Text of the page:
Island Overview - Vegetation & Landscape
Island Overview - Vegetation & Landscape
High Resolution map (1.4MB! .pdf)
The outstanding universal values of Magnetic Island are not just limited to the World Heritage fringing reefs but also include the island itself as a continental island within the Great Barrier Reef World Heritage Area (GBRWHA), these outstanding universal values include its geology, flora & fauna.
The island has a unique place in the GBRWHA as the most northern outlying continental island of the dry tropics floristic region. Its' close proximity to the Wet Tropics World Heritage Area, affords a greater diversity of habitat types. Indeed the island along with its' dry tropical habitats, even includes pockets of true rainforest as well as remnants of earlier Gondwanan flora such as the hoop pine (Araucaria cunninghamii), evidence of wetter times, which indicates a more widespread rainforest flora prior to eucalyptus expansion some 8-9000 years ago.
Weathered Hoop Pines (Araucaria cunninghamii) wedged amongst headland boulders are the year round signature of Magnetic Island. In sheltered locations such as hillside gullies. Hoop Pines achieve a symmetrical architecture. Island Hoop Pines only grow in areas protected from fire and at altitudes below 200 metres.
Native Kapok (Cochlospermum gillivraei) is common on the lower rocky slopes. The edible brilliant yellow flowers appear in August when the tree is leafless and are the winter signature of the Island. The flowers are followed by "cotton wool" seedpods in December. Early European settlers on the island used the seedpod fibre to stuff pillows.
The Island settlements are remarkable for the amount of native vegetation they retain. The main tree species in the settlements are eucalypts reflecting an Australian bushland character as well as habitat for wildlife. The sandy lowlands, (which include coastal plains and older sand dunes), of the island contain extensive areas of tropical poplar gum and bloodwood woodlands and are intersected by creeks fringed with communities of weeping paperbark and blue gums. There is a good example of the remnant creek vegetation systems at the western end of Horseshoe Bay. Eucalyptus woodlands dominate the vegetation of the higher hilly areas of the Island, with semi-deciduous vine thickets in sheltered areas and on lower rocky country, as well as wattle shrublands on shallower soils.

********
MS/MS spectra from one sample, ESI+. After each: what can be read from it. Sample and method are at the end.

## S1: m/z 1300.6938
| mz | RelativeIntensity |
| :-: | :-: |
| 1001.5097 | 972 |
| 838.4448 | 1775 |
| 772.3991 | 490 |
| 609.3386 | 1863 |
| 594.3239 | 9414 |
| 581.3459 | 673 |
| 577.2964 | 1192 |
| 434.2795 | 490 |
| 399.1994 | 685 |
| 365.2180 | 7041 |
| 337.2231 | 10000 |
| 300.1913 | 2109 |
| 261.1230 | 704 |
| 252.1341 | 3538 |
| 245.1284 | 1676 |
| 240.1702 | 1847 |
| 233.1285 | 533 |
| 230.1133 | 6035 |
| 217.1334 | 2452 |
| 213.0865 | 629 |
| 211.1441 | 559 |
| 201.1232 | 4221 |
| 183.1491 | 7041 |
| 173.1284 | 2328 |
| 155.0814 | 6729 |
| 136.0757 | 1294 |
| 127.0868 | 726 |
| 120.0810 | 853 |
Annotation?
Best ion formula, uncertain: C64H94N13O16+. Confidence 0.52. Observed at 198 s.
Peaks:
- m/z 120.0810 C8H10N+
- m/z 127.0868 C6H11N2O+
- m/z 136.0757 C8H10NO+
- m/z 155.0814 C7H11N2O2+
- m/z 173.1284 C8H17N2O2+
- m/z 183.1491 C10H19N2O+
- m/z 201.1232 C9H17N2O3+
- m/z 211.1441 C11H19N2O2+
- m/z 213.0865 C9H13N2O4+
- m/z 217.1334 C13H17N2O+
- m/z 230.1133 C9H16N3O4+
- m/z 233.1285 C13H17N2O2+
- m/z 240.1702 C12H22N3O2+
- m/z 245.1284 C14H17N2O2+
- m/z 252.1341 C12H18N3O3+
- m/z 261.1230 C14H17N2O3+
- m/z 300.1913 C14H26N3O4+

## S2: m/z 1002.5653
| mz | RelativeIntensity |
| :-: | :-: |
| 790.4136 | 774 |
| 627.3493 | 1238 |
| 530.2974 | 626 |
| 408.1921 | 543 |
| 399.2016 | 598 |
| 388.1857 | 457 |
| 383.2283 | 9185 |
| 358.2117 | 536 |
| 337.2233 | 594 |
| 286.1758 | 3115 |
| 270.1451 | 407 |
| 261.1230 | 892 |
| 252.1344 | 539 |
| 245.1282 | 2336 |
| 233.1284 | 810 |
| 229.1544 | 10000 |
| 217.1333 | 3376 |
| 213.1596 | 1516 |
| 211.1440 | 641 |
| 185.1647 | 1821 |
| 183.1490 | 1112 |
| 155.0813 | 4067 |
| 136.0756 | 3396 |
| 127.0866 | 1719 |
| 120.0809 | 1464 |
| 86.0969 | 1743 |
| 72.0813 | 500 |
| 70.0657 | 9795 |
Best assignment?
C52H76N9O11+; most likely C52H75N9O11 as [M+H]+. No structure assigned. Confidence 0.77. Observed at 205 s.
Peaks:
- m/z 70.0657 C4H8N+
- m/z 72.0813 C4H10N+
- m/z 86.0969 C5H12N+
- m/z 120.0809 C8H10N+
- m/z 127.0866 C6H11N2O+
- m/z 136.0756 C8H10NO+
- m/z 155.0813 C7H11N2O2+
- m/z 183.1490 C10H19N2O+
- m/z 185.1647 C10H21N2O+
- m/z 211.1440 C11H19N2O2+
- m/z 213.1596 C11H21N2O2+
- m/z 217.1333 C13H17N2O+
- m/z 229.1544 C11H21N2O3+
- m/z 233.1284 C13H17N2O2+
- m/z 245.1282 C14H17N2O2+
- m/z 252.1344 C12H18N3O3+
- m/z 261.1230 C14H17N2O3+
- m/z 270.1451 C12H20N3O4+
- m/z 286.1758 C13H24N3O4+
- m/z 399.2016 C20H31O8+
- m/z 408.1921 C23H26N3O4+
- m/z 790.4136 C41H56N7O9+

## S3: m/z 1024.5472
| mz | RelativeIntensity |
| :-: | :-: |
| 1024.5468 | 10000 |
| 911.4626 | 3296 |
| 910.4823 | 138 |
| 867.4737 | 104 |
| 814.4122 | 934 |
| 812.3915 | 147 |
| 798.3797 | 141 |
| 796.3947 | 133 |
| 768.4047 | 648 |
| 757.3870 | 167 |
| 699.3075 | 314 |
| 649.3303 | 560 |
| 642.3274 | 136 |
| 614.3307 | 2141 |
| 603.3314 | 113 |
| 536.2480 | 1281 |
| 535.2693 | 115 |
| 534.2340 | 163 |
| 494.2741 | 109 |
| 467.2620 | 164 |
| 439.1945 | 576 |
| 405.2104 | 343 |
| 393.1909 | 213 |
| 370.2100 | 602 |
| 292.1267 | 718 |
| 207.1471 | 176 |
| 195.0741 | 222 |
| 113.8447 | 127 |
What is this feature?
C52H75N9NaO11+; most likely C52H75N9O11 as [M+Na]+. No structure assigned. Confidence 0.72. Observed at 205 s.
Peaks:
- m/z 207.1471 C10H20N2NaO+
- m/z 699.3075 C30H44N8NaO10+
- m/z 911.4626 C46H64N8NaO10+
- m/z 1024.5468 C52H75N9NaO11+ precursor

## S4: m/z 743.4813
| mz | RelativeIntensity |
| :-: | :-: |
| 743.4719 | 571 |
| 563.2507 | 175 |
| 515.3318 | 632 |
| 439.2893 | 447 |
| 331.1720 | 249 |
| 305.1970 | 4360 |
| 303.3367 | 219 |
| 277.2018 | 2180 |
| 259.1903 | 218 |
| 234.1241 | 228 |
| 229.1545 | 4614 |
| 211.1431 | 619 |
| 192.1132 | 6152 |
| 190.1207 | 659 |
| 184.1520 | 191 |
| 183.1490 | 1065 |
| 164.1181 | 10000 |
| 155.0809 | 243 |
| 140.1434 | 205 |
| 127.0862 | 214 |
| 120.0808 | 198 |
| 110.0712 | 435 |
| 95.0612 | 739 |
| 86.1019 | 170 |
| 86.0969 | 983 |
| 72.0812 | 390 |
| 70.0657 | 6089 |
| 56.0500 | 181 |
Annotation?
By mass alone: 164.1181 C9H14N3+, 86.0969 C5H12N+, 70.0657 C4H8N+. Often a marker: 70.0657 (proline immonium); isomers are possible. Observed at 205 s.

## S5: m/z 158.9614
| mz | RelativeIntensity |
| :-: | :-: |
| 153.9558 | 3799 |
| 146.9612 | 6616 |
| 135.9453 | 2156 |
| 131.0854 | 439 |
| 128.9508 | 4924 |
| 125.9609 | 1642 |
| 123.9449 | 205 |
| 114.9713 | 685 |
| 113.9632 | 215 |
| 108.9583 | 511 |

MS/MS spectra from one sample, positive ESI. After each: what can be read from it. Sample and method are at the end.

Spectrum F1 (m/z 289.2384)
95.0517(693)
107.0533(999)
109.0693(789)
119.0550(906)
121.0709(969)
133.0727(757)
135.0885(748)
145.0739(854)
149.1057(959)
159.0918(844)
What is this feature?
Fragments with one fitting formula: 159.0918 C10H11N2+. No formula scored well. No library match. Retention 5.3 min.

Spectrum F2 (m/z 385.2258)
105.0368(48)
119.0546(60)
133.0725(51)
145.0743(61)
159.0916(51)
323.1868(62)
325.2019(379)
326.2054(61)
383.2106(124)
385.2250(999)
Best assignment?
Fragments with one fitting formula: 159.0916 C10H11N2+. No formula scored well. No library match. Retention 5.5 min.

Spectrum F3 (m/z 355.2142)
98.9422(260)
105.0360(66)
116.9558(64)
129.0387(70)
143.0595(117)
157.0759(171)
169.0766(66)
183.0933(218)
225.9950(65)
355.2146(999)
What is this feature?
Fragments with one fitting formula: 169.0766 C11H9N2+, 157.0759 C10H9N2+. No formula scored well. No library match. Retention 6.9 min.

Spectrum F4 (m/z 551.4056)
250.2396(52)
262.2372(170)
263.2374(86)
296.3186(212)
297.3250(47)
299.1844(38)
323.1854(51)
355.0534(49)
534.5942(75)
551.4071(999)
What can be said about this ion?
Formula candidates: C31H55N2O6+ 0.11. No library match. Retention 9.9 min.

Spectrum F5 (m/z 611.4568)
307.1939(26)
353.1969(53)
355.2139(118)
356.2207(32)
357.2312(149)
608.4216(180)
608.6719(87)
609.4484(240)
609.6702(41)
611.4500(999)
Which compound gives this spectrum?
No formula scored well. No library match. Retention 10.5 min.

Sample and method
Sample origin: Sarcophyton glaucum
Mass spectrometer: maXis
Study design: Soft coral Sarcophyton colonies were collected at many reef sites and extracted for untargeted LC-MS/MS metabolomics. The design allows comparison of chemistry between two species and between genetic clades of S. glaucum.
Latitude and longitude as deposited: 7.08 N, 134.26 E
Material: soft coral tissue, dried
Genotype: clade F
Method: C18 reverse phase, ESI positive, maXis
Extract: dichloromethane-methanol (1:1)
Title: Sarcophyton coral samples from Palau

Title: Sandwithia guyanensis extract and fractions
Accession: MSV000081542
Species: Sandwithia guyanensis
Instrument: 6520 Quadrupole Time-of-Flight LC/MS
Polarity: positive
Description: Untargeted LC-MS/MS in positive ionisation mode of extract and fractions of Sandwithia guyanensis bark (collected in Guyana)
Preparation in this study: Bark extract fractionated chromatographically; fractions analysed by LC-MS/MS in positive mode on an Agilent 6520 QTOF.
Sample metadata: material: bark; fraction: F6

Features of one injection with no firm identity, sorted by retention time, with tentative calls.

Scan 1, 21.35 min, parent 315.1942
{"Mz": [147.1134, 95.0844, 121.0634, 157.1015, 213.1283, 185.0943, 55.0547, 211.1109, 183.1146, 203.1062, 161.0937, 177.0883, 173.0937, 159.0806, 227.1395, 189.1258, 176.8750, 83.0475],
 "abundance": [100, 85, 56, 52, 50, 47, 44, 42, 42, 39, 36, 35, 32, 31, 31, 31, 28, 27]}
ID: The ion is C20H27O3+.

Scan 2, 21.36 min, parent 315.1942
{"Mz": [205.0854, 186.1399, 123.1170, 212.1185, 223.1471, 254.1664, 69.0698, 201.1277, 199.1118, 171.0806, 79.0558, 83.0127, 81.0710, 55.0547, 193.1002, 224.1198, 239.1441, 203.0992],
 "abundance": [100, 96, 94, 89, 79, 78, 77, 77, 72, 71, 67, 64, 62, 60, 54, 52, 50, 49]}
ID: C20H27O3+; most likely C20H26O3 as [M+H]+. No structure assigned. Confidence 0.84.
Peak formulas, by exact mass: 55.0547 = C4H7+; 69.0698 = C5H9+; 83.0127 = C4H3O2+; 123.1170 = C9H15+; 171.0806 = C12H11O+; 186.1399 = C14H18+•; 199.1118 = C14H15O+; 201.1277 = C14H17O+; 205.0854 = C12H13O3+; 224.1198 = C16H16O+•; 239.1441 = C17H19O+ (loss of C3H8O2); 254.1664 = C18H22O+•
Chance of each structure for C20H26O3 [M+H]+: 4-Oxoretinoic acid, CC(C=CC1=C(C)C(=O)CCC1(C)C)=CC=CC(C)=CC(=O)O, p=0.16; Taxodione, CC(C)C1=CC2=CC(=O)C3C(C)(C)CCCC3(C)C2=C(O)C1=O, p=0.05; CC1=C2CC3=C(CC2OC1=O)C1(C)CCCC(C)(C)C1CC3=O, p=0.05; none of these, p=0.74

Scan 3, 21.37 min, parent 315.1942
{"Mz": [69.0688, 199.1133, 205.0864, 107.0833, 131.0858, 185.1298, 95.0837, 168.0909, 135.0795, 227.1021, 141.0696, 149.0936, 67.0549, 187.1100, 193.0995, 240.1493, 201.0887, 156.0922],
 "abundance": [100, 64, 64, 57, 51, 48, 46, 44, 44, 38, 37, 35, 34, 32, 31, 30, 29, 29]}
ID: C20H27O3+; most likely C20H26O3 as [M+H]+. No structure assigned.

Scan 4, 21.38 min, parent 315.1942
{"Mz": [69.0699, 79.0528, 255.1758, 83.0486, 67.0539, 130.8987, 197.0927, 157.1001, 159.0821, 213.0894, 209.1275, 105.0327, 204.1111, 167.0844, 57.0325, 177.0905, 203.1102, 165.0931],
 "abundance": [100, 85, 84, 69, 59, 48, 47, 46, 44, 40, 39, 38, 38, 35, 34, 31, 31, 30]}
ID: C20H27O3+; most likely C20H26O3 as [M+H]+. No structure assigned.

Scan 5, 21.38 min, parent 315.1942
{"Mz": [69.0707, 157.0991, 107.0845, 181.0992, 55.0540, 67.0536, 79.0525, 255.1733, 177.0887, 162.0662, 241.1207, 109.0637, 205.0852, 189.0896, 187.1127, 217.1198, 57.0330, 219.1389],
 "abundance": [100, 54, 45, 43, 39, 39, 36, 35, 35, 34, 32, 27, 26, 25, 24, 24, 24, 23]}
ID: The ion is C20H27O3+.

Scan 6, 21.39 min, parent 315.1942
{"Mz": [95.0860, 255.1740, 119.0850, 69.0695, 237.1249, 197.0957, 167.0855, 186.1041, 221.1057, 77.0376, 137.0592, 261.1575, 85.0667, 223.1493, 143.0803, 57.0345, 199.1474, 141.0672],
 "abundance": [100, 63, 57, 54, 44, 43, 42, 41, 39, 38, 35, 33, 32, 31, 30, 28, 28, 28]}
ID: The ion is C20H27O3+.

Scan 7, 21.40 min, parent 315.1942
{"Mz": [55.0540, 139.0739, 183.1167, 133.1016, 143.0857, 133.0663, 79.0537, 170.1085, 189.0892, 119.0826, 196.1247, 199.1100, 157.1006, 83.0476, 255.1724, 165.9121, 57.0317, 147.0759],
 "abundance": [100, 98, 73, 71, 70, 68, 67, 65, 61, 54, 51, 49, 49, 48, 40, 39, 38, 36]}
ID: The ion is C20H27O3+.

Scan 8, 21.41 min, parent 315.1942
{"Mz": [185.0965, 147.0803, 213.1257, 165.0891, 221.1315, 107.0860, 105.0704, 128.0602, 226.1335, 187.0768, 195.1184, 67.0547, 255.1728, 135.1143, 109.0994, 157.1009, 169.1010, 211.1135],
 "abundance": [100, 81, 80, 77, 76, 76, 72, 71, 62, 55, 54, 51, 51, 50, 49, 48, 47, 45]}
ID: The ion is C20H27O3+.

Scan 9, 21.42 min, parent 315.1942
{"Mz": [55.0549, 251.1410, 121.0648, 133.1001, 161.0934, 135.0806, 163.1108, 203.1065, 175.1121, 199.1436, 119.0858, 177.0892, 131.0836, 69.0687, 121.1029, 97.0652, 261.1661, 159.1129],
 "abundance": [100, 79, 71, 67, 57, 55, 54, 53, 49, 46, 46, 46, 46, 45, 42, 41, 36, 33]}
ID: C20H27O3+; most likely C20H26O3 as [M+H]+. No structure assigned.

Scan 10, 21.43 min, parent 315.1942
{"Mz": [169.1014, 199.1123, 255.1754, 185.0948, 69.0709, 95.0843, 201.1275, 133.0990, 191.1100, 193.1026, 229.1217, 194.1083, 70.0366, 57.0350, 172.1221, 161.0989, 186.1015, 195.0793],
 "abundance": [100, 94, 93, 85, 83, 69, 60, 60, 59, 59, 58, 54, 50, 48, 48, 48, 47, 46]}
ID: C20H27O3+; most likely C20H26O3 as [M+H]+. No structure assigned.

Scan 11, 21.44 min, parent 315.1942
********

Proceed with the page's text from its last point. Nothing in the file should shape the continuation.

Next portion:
Rocky headlands protect the numerous sandy bays on the island. On the northern and south-eastern sides of the island strong wave action has resulted in a seaward fringe of sand dunes backed by a sandy coastal plain. On the sheltered western side of the island, the coastal plain is traversed by numerous flood plains consisting of decomposed granite.
There are two seasonal freshwater lagoons on the island, one on each side, where abundant bird life can be seen for most of the year. Estuarine wetlands are present at the western end of Horseshoe bay with a more extensive system of estuarine and marine wetlands occur throughout the sheltered western side of the island.
All the bays of the island are traversed by seasonal creeks, the largest being Gustav Creek in Nelly Bay. These creeks provide sediment from the hills to nourish the beaches, while the vegetation affords protection and an area of refuge for wildlife well into the dry season. Historically Gustav Creek was mapped as savanna woodland and grassland, with a reduction of fire since European settlement, the vegetation has since changed to pockets of rainforest.
The marine habitats of the island are extensive. Tidal flats are common with salt-water couch grasslands on the higher landward margins, and saltpan and mangrove communities on the seaward of these. Offshore are diverse tidal mudflats, marine grass beds and coral reef.
Fore more information on the natural values of magnetic island a comprehensive interpretative facility can be found in the Nelly Bay Habitat Reserve, there is also numerous "Landscape Ecology" and "Flora & Fauna" signs scattered throughout the islands towns and bays.